Home > Asset Allocation, Portfolio Construction > Asset Allocation Process Summary

Asset Allocation Process Summary

I want to review the series of posts I wrote about Asset Allocation and Portfolio Construction and show how all of them fit into portfolio management framework.

The first step of the Asset Allocation process is to create the Input Assumptions: Expected Return, Risk, and Covariance. This is more art than science because we are trying to forecast future join realization for all asset classes. There are a number of approaches to create input assumptions, for example:

The robust estimation of covariance matrix is usually preferred. For example, the Covariance Shrinkage Estimator is nicely explained in Honey, I Shrunk the Sample Covariance matrix by Olivier Ledoit and Michael Wolf (2003).

Introduction of new asset classes with short historical information is problematic when using historical input assumptions. For example, Treasury Inflation-Protected Securities (TIPS) were introduced by the U.S. Treasury Department in 1997. This is an attractive asset class that helps fight inflation. To incorporate TIPS, I suggest following methods outlined in Analyzing investments whose histories differ in length by R. Stambaugh (1997).

The next step of the Asset Allocation process to create efficient frontier and select target portfolio. I recommend looking at different risk measures in addition to the traditional standard deviation of the portfolio’s return. For example, Maximum Loss, Mean-Absolute Deviation, and Expected shortfall (CVaR) and Conditional Drawdown at Risk (CDaR) risk measures. To select a target portfolio look at the portfolios on the efficient frontier and select one that satisfies both your quantitative and qualitative requirements. For example, a quantitative requirement can be a low historic drawdown, and a qualitative requirement can be a sensible weights. For example, if model suggest 13.2343% allocation to Fixed Income, round it down to 13%.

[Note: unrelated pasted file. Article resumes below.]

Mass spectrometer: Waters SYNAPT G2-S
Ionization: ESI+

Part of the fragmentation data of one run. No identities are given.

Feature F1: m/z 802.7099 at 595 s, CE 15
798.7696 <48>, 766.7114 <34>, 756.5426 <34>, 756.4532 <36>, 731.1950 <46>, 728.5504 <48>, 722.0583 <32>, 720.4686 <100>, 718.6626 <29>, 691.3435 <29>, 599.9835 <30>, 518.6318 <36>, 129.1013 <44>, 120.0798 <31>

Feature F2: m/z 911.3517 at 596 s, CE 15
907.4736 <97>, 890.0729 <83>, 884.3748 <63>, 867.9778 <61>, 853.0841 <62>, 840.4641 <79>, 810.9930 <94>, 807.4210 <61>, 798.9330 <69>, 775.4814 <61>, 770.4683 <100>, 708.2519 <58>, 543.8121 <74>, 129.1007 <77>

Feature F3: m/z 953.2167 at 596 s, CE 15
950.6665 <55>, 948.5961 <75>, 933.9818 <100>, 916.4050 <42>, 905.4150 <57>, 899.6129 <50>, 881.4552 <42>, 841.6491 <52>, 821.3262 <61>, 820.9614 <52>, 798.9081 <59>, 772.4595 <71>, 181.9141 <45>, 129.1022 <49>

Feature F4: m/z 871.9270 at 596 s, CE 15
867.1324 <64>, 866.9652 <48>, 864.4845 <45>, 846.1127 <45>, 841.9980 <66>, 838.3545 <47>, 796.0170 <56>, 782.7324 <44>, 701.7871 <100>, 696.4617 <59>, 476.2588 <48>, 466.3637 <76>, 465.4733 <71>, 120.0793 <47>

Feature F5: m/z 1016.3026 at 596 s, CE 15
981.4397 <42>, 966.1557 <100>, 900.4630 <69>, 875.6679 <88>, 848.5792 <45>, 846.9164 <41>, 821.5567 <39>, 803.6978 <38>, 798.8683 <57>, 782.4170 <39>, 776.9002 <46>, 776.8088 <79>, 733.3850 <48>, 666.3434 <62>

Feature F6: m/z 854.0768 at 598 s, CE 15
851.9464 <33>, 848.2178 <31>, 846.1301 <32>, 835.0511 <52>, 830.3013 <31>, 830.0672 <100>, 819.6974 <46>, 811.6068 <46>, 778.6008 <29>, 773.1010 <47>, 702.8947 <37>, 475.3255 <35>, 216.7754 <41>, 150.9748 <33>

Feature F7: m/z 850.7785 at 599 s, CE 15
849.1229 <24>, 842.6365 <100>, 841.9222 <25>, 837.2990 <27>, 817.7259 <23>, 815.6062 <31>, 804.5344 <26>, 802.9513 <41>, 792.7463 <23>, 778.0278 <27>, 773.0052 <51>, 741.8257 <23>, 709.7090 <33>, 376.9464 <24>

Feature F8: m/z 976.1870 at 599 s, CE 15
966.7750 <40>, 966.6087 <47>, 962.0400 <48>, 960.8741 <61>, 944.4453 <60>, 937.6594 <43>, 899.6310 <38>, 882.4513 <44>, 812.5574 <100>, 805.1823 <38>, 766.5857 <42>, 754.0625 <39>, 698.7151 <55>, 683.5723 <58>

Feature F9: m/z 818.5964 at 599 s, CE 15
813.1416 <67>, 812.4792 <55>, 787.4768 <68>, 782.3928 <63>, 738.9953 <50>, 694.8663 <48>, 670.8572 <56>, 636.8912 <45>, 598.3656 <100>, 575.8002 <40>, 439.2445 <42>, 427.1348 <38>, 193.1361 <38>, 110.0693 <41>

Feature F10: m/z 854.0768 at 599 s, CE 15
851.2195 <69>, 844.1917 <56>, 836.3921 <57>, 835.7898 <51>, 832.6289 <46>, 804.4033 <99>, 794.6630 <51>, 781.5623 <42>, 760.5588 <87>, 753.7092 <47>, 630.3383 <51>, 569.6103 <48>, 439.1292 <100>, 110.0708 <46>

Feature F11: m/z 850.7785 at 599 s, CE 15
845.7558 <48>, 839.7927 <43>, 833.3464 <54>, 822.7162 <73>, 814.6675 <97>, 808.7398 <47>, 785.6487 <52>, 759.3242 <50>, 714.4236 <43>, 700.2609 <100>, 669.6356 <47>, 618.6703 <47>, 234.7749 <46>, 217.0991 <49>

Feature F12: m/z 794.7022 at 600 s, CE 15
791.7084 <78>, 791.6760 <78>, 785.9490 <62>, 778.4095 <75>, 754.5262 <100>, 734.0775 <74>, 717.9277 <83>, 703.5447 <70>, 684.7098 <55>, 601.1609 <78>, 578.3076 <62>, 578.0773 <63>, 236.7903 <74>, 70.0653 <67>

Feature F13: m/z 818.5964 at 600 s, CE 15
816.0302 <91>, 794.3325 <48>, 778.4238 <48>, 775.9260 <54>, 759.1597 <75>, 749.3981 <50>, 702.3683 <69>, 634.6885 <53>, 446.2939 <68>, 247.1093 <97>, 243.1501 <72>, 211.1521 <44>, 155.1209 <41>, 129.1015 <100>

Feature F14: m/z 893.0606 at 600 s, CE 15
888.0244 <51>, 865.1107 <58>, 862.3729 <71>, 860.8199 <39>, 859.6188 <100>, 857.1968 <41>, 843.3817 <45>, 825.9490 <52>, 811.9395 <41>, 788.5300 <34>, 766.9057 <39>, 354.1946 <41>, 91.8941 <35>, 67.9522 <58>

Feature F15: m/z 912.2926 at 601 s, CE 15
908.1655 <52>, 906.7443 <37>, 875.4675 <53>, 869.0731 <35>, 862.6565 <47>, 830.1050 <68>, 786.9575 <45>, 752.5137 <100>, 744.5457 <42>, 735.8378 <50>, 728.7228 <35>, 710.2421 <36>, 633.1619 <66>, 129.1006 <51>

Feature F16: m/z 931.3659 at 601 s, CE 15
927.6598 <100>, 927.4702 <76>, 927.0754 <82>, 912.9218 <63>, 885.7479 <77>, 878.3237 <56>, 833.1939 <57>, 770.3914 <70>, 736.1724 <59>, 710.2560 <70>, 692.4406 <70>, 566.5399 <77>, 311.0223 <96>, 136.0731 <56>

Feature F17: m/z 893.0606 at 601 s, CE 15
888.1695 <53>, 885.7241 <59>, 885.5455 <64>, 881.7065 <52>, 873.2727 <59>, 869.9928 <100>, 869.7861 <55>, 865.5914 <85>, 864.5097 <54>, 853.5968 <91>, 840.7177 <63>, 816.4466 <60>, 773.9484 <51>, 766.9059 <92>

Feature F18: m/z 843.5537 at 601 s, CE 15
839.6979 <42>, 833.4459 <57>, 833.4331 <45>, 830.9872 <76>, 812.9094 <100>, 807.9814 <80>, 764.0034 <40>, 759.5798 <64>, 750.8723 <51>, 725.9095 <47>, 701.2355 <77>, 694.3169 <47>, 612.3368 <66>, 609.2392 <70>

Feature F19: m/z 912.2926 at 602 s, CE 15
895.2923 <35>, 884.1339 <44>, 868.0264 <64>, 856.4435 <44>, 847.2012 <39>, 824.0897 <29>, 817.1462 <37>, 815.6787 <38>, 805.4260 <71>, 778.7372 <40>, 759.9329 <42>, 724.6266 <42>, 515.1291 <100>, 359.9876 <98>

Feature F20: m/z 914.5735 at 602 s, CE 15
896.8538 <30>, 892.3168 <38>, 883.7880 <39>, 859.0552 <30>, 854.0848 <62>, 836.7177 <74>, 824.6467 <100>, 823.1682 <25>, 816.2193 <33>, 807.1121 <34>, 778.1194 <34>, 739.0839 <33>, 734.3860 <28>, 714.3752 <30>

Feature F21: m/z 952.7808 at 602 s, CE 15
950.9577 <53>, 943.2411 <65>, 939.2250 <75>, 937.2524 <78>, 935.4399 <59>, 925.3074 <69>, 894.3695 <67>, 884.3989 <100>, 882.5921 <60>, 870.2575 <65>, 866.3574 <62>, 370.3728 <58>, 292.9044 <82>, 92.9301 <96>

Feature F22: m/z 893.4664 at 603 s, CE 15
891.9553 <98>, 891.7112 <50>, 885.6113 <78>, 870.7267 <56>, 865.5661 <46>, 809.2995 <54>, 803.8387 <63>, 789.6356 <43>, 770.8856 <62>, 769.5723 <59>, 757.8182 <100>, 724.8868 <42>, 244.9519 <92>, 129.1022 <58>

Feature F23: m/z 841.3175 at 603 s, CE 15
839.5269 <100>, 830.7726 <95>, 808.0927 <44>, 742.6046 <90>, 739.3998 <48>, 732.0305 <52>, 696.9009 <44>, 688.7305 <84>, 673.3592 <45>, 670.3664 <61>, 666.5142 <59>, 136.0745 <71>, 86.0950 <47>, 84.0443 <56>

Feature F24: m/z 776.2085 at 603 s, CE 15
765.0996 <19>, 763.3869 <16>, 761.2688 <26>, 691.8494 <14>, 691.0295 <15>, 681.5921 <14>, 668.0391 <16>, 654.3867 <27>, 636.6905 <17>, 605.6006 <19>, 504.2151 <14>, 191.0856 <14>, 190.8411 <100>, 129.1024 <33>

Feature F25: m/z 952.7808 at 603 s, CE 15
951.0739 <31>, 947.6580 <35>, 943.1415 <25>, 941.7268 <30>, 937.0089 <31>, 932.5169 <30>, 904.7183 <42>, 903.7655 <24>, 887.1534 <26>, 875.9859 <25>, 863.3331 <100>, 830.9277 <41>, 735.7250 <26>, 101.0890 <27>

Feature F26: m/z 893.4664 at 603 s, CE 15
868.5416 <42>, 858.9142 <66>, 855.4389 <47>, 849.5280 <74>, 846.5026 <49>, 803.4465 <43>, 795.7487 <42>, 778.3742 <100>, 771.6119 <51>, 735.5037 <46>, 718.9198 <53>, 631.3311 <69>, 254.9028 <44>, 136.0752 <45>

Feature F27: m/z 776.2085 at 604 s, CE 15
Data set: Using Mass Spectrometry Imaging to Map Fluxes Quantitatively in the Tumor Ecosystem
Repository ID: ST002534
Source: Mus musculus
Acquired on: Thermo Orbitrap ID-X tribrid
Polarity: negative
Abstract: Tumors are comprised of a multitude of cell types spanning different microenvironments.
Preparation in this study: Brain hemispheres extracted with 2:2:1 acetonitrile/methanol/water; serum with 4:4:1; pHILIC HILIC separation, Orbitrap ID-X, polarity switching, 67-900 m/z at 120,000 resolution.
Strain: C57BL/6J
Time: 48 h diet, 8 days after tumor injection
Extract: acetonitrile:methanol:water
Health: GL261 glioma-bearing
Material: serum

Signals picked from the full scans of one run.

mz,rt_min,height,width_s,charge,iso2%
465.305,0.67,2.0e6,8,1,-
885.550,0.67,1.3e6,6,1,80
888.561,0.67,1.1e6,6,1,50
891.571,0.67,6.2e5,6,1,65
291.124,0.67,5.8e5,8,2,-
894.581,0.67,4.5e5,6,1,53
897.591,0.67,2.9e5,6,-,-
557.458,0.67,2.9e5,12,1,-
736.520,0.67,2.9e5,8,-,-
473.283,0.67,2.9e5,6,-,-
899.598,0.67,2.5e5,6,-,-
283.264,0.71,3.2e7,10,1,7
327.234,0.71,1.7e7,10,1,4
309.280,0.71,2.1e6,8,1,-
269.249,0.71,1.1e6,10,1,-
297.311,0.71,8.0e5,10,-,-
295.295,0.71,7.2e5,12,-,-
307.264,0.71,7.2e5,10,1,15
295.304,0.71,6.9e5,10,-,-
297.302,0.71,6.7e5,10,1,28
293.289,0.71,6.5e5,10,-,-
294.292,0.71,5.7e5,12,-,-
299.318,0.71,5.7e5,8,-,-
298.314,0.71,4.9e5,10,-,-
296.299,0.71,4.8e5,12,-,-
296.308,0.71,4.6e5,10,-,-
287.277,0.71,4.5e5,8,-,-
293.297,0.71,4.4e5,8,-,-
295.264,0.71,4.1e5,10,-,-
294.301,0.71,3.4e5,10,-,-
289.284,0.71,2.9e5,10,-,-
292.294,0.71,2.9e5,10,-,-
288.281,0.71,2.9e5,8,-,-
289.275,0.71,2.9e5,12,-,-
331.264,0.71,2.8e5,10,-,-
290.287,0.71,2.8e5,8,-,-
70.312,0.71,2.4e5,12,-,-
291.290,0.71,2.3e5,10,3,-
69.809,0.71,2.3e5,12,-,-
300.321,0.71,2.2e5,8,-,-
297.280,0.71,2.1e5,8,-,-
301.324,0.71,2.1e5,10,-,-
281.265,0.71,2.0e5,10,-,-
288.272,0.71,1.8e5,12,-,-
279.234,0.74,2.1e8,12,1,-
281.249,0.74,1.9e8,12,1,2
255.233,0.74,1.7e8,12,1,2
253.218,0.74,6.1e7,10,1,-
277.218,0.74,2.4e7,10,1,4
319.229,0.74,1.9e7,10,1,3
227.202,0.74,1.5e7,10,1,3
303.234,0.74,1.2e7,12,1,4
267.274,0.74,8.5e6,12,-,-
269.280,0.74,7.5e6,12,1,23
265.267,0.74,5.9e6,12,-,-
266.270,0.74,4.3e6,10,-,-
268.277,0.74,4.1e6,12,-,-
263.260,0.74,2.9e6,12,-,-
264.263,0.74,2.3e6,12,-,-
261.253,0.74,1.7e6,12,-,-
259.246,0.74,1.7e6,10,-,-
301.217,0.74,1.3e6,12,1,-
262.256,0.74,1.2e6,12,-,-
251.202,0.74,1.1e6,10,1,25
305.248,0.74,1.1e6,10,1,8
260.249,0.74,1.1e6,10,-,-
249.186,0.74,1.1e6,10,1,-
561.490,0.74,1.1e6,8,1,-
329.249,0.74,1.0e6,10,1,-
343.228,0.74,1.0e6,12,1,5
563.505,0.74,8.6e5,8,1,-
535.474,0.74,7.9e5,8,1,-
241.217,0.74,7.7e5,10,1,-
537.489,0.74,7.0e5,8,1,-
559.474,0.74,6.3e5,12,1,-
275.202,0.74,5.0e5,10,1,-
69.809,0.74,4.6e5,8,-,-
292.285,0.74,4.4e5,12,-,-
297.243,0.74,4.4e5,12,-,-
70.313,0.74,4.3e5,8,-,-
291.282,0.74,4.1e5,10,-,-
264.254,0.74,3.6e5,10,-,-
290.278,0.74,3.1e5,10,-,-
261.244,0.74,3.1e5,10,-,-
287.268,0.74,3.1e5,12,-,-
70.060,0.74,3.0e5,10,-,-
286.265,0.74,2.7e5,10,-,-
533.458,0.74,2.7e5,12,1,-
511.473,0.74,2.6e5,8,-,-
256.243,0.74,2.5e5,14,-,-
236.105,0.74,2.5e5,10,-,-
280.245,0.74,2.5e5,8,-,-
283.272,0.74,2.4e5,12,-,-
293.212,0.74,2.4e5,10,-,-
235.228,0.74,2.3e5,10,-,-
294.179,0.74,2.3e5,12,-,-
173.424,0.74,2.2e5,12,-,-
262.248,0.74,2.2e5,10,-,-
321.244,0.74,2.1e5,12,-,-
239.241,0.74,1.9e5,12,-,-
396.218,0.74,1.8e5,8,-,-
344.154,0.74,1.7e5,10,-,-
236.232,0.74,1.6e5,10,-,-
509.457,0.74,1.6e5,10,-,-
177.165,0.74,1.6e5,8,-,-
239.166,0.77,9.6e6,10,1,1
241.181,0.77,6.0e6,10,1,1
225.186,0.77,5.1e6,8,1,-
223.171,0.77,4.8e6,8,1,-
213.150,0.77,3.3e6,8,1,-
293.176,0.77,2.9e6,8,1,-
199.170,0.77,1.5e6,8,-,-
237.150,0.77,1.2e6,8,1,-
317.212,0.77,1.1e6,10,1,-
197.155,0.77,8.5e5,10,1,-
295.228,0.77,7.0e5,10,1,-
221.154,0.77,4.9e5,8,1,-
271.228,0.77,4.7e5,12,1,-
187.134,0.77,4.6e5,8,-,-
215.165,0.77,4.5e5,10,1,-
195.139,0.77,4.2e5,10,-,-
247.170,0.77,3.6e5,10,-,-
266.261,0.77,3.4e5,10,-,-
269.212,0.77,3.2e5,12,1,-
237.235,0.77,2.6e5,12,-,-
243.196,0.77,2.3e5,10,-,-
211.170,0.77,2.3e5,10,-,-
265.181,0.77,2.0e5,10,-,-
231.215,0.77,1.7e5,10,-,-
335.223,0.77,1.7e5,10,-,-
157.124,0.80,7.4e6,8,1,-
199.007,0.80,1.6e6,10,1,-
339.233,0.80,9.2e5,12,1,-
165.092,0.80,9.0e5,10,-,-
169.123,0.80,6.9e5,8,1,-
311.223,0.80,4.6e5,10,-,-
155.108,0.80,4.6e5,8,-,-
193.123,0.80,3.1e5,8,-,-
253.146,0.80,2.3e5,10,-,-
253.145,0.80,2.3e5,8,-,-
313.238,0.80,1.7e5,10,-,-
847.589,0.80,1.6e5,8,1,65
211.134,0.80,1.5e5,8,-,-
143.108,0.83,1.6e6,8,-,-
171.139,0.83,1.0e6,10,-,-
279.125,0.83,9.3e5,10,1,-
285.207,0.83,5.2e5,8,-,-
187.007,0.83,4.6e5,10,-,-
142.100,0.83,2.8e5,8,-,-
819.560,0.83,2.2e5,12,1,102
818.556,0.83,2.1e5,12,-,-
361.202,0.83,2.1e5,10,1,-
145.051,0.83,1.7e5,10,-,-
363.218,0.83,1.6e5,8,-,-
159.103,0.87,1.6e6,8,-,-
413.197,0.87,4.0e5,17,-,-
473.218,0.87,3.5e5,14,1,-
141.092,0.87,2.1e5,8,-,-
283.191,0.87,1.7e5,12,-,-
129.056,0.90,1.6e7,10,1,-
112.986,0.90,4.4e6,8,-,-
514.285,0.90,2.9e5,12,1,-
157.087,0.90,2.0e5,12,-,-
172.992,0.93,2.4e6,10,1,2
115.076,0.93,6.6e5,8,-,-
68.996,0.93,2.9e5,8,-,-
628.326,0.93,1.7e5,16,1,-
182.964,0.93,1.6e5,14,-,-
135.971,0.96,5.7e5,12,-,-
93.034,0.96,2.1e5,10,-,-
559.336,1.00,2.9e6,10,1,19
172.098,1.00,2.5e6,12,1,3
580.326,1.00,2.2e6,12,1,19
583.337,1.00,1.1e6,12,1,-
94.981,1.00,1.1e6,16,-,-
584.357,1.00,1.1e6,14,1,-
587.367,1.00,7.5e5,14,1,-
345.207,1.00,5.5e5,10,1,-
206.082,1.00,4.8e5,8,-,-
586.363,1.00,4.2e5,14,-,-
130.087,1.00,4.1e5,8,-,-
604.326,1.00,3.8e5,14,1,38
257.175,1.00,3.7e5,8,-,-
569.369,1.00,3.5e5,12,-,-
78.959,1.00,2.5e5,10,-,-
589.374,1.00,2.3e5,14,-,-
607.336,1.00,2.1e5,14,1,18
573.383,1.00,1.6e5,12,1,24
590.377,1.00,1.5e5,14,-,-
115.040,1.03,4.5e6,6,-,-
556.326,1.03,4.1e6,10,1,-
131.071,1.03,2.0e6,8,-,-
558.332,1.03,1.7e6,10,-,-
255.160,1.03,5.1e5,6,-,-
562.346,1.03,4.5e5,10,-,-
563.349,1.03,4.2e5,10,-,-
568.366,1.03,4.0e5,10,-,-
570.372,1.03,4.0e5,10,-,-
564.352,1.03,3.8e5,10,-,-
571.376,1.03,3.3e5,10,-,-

I also recommend looking at your target portfolio in reference to the geometric efficient frontier to make sure your are properly compensated for the risk of your target portfolio. If you have a view on the possible future economic or market scenarios, please stress test your target portfolio to see how it will behave during these scenarios. For example read A scenarios approach to asset allocation article.

Sometimes, we want to combine short-term tactical models with long-term strategic target portfolio. I think the best way to introduce tactical information into the strategic asset mix is to use Black-Litterman model. Please read my post The Black-Litterman model for a numerical example.

The next step of the Asset Allocation process is to implement the target portfolio. If you follow a fund of funds approach and implement the target asset mix using external managers, please perform a style analysis to determine the style mix of each manager and visually study if manager’s style was consistent over time. We want to invest into the managers that follow their investment mandate, so we can correctly map them into our target asset portfolio.

We can use the information from style analysis to create managers input assumptions. Let’s combine alpha and covariance of tracking error from the style analysis with asset input assumptions to determine managers input assumptions.

Tracking.Error = Managers_{returns} - Style.Mix \star Assets_{returns}  \newline\newline  Managers_{Alpha}=mean(Tracking.Error)  \newline\newline  Managers_{Alpha.Covariance} = cov(Tracking.Error)

Managers Input Assumptions:

Managers_{Expected.Return}=Managers_{Alpha} + Style.Mix \star Assets_{Expected.Return}  \newline\newline  Managers_{Covariance} = Managers_{Alpha.Covariance} + Style.Mix \star Assets_{Covariance}

Note, we simply add up mean and covariance because Managers Tracking Error and Assets Returns are independent by construction.

Next we can create managers efficient frontier, such that all portfolios on this frontier will have target asset allocation, as implied from each manager’s style analysis.